Stratocumuli over the Arctic marginal ice zone in September 2018

Stratocumuli over the Arctic marginal ice zone in September 2018

Arctic Ocean 2018 Expedition: Microbiology Ocean Cloud Coupling in the High Arctic (MOCCHA)

Duration: May 2018 – December 2020


Lawler, M. J., Saltzman, E. S., Karlsson, L., Zieger, P., Salter, M., Baccarini, A., Schmale, J., Leck, C.: New insights into the composition and origins of ultrafine aerosol in the summertime high Arctic. Geophysical Research Letters, 48, e2021GL094395, 2021,

A. Baccarini, L. Karlsson, J. Dommen, P. Duplessis, J. Vüllers, I. Brooks, A. Saiz-Lopez, M. Salter, M. Tjernström, U. Baltensperger, P. Zieger, J. Schmale, Frequent new particle formation over the high Arctic pack ice by enhanced iodine emissions, Nature Communications. 2020-10-01, Vol. 11, num. 4924.

K. Siegel, L. Karlsson, P. Zieger, A. Baccarini, J. Schmale, M. Lawler, M. Salter, C. Leck, A. M. L. Ekman, I. Riipinen, and C. Mohr, Insights into the molecular composition of semivolatile aerosols in the summertime central Arctic Ocean using FIGAERO-CIMS, Environmental Science: Atmospheres, 10.1039/D0EA00023J

Scope of Project

For about five weeks, the icebreaker Oden was moored at a large ice floe in the Arctic Ocean (August – September 2018). Around 40 researchers worked on board and on the ice to take measurements and collect samples from the ocean, ice and the air to understand the coupling between the compartments. The data will help us to better understand the important role of the clouds in the Arctic climate system and how they are modulated by the ocean and ice.

Arctic Ocean route
Track of the MOCCHA Expedition (by A. Baccarini)


The climate in the Arctic is changing faster than anywhere else on earth. One of the clearest effects of warming is shrinking sea ice, especially in late summer. Today’s weather forecasts and climate models tend not to work well in the Arctic. Many processes that control the climate cannot be described directly in our climate models, but must be described indirectly. Methods for this have often been developed from measurements from lower latitudes. Since environmental conditions are different in the polar regions, calculations of the Arctic’s future climate are more uncertain than for other places on earth. A better understanding of how climate change affects the Arctic, as well as the interaction with the global climate system, is key to making predictions for the future climate.

Research Questions

  • Aerosol-cloud interactions: What are the properties of CCNs in low level clouds or fog in the High Arctic? What are the main sources of CCN in the High Arctic? How important are local sources compared to long-range transported aerosols? How are new particles formed and are they a source of CCN in the High Arctic?
  • Natural baseline: Can we identify natural vs anthropogenic traces in the aerosol? What are the source processes behind the occurrence of natural particles and do they change with climate change?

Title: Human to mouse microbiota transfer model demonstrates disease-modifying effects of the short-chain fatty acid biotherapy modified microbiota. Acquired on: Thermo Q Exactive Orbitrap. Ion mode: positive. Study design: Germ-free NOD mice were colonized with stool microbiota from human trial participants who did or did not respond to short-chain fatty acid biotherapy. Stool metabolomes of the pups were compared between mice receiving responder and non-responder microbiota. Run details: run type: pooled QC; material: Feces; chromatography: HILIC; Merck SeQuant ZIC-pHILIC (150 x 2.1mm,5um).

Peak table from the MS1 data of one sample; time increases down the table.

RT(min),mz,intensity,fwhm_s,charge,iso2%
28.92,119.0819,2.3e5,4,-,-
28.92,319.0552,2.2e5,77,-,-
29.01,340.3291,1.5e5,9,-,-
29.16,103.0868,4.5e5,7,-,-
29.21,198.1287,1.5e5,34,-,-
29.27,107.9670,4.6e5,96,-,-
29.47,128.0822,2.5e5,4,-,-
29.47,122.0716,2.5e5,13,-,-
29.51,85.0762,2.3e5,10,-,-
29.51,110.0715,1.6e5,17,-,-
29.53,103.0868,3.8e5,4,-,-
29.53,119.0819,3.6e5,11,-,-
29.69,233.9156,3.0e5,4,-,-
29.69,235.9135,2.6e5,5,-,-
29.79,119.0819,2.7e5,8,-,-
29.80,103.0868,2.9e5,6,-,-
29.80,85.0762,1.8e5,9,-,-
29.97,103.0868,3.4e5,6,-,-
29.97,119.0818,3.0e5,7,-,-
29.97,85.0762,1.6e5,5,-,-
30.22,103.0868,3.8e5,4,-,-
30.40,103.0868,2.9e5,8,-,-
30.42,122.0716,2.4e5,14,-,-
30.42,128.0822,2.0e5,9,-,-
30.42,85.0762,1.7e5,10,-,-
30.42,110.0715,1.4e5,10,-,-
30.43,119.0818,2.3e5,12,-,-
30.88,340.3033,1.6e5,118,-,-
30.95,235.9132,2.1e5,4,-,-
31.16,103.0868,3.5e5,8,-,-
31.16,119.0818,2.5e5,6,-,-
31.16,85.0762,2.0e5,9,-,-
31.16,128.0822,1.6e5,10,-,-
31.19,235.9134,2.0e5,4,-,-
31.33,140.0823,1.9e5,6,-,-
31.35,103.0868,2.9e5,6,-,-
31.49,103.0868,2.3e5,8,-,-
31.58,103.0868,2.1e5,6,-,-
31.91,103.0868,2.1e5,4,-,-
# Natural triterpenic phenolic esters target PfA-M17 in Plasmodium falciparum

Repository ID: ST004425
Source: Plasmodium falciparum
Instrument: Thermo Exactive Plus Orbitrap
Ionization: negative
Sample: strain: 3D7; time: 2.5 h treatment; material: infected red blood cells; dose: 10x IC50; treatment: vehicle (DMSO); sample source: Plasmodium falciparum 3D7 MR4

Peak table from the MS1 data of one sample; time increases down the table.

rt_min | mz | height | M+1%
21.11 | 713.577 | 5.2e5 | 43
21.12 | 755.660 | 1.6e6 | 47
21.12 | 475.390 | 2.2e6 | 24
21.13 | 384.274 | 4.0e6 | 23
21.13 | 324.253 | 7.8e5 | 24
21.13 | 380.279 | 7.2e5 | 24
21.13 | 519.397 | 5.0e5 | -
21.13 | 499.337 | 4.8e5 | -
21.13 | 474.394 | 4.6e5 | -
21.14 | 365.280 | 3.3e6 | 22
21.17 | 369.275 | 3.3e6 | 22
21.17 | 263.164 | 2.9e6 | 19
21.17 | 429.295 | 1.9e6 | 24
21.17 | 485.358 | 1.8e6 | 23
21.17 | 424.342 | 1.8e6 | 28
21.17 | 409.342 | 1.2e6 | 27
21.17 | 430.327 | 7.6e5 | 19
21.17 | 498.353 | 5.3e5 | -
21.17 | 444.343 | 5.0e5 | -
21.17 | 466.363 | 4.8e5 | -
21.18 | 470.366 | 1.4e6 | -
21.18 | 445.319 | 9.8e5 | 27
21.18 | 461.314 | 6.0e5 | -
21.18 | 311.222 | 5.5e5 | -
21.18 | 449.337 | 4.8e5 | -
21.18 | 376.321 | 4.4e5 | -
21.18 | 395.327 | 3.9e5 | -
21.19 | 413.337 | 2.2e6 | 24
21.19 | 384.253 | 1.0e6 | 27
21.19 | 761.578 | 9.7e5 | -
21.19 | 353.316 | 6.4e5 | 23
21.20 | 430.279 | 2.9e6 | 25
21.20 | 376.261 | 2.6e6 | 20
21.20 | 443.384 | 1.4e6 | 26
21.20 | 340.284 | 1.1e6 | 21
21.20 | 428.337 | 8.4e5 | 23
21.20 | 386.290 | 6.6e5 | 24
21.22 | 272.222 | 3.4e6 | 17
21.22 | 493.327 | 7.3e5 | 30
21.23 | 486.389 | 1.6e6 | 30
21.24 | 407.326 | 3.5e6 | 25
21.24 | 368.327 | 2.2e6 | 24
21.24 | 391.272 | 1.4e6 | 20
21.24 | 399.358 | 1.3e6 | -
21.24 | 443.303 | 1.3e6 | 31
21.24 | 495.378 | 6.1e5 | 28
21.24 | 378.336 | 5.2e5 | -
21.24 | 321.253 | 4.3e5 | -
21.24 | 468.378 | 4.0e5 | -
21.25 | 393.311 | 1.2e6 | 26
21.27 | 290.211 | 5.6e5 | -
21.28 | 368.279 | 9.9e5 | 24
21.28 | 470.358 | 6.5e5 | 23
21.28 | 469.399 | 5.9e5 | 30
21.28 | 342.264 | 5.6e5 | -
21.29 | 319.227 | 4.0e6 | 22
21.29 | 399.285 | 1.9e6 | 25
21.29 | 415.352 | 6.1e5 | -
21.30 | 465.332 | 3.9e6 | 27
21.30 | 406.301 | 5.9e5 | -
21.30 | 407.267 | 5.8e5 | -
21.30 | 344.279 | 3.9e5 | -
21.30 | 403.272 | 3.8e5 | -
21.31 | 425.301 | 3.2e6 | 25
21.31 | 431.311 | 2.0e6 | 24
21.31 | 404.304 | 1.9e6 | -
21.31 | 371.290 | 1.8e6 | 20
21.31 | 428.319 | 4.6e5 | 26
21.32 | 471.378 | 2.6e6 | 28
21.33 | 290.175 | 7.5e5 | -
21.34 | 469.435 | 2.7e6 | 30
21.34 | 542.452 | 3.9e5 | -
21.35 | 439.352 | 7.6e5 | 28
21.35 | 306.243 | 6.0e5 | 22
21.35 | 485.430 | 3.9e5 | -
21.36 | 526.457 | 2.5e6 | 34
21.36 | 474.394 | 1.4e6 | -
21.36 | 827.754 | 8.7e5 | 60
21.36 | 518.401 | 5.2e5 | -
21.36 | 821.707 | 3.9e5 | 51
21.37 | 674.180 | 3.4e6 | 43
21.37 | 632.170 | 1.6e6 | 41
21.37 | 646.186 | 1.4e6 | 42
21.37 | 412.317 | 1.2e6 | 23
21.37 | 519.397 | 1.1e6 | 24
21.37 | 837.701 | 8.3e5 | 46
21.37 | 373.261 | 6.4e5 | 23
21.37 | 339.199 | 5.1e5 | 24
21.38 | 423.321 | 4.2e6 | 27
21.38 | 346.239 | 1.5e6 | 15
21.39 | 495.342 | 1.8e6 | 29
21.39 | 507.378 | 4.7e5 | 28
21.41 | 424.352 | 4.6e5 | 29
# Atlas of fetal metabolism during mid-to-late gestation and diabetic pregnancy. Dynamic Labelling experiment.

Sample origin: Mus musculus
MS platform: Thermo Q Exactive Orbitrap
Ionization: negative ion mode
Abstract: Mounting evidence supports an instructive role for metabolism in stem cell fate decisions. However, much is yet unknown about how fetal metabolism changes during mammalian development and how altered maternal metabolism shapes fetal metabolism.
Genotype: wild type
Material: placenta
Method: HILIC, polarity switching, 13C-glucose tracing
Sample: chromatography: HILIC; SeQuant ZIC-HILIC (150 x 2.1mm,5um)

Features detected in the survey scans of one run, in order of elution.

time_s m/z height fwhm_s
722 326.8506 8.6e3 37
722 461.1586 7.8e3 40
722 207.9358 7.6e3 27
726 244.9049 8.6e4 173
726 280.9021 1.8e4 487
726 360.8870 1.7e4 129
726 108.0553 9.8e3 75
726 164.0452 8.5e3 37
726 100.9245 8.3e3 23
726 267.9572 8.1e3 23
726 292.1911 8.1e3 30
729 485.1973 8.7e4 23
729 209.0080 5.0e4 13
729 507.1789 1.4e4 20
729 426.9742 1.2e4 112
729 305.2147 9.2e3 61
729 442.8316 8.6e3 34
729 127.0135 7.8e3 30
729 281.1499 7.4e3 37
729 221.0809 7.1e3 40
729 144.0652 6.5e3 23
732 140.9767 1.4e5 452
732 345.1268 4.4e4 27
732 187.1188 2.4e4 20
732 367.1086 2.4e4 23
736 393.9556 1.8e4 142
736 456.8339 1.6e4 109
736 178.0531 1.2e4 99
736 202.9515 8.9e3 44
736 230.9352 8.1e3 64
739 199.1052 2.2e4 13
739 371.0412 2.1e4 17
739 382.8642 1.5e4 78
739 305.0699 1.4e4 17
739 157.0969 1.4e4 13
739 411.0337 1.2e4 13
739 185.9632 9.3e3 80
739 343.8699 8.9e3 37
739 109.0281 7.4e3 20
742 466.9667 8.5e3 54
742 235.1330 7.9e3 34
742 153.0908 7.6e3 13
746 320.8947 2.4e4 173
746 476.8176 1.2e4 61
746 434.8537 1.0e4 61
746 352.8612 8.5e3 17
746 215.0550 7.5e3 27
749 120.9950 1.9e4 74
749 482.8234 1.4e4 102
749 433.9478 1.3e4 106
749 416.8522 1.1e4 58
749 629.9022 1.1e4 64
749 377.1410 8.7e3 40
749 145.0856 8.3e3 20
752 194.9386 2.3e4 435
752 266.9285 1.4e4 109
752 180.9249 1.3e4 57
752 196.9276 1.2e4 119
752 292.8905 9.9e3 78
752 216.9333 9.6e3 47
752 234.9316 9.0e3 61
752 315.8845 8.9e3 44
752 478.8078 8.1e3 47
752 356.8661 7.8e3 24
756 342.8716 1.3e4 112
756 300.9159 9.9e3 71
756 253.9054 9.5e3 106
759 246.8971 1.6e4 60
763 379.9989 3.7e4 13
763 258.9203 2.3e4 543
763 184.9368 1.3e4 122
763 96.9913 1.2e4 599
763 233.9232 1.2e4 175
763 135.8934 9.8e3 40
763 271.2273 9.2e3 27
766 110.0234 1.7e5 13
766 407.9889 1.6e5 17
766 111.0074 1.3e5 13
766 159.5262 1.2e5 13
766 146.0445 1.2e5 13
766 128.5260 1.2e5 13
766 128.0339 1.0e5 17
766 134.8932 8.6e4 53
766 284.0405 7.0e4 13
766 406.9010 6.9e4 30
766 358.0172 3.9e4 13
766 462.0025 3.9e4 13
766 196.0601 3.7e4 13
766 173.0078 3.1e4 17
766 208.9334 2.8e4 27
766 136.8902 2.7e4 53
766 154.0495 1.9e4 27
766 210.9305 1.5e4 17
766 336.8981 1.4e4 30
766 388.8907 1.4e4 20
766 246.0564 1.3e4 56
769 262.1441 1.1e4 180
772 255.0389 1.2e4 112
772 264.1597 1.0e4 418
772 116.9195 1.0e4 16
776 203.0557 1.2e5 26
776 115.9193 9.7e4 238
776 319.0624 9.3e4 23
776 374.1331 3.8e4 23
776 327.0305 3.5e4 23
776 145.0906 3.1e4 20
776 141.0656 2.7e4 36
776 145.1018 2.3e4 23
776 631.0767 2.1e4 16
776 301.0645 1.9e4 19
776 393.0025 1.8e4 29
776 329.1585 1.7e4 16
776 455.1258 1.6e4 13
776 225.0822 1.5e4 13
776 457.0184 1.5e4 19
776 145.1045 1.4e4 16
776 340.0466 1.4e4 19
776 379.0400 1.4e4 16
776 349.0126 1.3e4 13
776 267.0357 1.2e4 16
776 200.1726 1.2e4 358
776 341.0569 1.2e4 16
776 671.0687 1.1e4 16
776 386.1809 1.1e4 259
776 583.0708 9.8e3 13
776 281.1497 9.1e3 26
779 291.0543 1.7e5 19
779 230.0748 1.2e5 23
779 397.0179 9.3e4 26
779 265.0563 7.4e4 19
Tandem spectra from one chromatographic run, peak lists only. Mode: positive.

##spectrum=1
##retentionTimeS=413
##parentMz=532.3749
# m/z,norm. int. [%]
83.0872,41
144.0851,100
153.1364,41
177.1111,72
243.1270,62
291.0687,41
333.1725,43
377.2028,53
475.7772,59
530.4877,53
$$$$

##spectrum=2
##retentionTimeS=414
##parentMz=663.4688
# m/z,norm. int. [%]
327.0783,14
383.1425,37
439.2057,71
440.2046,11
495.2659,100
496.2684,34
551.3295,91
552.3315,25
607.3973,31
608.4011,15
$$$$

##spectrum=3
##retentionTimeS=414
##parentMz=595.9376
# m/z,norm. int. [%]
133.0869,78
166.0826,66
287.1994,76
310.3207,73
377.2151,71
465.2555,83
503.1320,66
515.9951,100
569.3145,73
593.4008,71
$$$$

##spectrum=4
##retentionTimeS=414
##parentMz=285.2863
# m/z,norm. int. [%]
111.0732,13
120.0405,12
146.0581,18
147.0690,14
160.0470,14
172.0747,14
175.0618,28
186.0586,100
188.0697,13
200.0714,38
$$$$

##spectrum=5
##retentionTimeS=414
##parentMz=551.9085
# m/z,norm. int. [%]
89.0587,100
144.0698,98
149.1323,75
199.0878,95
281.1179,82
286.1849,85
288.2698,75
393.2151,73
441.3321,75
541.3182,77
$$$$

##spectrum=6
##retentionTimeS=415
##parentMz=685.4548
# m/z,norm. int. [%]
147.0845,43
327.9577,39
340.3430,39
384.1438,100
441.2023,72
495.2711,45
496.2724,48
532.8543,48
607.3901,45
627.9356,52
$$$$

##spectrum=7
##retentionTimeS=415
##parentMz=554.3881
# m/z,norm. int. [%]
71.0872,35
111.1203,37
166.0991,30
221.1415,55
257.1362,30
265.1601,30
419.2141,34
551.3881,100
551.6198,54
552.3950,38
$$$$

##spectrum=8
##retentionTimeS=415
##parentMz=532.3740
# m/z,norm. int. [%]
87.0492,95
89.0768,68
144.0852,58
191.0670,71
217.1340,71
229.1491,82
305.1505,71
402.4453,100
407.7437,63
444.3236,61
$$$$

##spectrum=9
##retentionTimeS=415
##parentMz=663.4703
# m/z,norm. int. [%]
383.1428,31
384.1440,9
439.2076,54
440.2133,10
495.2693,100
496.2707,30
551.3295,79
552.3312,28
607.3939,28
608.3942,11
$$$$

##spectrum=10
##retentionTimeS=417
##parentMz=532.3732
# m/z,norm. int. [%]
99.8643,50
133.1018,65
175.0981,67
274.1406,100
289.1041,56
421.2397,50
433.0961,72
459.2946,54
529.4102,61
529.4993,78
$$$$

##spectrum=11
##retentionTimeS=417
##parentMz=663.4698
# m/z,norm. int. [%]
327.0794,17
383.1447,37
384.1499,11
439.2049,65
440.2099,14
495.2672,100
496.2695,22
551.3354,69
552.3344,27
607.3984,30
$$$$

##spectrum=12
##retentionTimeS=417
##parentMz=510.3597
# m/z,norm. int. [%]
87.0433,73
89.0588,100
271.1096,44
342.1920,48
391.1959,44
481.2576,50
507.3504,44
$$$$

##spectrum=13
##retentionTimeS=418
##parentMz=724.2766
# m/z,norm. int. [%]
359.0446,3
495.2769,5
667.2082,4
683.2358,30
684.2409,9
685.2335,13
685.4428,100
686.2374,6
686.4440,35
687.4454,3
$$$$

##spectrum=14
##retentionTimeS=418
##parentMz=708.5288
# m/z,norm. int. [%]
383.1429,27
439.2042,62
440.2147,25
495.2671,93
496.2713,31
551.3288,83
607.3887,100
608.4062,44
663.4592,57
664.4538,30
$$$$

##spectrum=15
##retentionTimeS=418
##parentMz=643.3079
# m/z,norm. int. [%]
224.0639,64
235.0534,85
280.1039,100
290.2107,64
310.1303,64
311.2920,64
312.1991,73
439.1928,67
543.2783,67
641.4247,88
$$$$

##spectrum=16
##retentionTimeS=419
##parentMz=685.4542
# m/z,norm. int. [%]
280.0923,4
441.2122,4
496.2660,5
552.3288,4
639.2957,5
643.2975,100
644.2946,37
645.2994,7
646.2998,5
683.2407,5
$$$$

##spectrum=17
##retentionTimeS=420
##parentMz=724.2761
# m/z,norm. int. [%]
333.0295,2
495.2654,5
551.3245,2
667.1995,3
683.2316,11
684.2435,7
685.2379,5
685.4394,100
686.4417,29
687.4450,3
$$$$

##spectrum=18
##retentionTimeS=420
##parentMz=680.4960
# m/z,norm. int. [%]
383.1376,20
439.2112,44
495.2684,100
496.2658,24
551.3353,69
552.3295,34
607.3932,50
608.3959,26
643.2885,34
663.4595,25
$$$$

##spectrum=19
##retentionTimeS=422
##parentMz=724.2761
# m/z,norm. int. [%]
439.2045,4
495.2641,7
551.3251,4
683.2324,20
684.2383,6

Expected Results

  • We aim to learn about the significance of new particle formation as a source of CCN, i.e. understanding under which conditions they form and whether they grow to sizes large enough to function as CCN,
  • quantify the amount of biogenic material contributing to the aerosol mass and number concentration, and
  • constrain the fractional contribution of each particle source to the whole CCN population.

Measurements and Instruments

We deployed a large number of cutting-edge aerosol and trace gas instrumentation in our laboratory container to conduct continuous and real-time observations. Below table provides an overview on the instrumentation and measured parameters.

We were interested in the transects as well as in the drift with the sea ice region. Data from the transects provides the broader context across latitudes with a variable microbial activity along the way. The stay in the sea ice region allowed us to thoroughly characterize the aerosol population when it is highly likely that anthropogenic influence is absent. We were especially interested in the opening of leads, because new particle formation can potentially occur there and respective measurements from a ship-base of such occasions are extremely scarce.







Particle size distribution

Ion size distribution

2 – 40 nm

0.8 – 40 nm

5 min



Particle number concentration

> 2.5 nm

1 sec



Particle size distribution


1 sec


Chemical composition of clusters (neutral and charged)

40 – 1000 amu

1 min


CPC total

 total particle number

> 2.5 nm

10 sec


CPC interstitial

Interstitial particle number

> 7 nm

10 sec



Particle size distribution

11 – 600 nm

5 min

behind thermodenuder


Cloud condensation nuclei number concentration

0.1, 0.2, 0.3, 0.5, 1.0 %

1 sec

behind thermodenuder


Submicron non-refractory particle composition

~50  – 700 nm

1 min

SO4, NO3, NH4, Chl, Organics


equivalent BC

7 wavelength

1 sec



Particle size distribution

0.52 – 19 um

20 sec



Trace gases


1 sec

CO2, CO, CH4, H2O




10 sec


Team and Partners

“Online Aerosol Team” from left to righ: Paul Zieger, Matt Salter, Linn Karlsson, Julia Schmale, Mike Lawler, Andrea Baccarini



Online blog:

Offical webpage: is external)

Press release: is external) is external)[SJY1]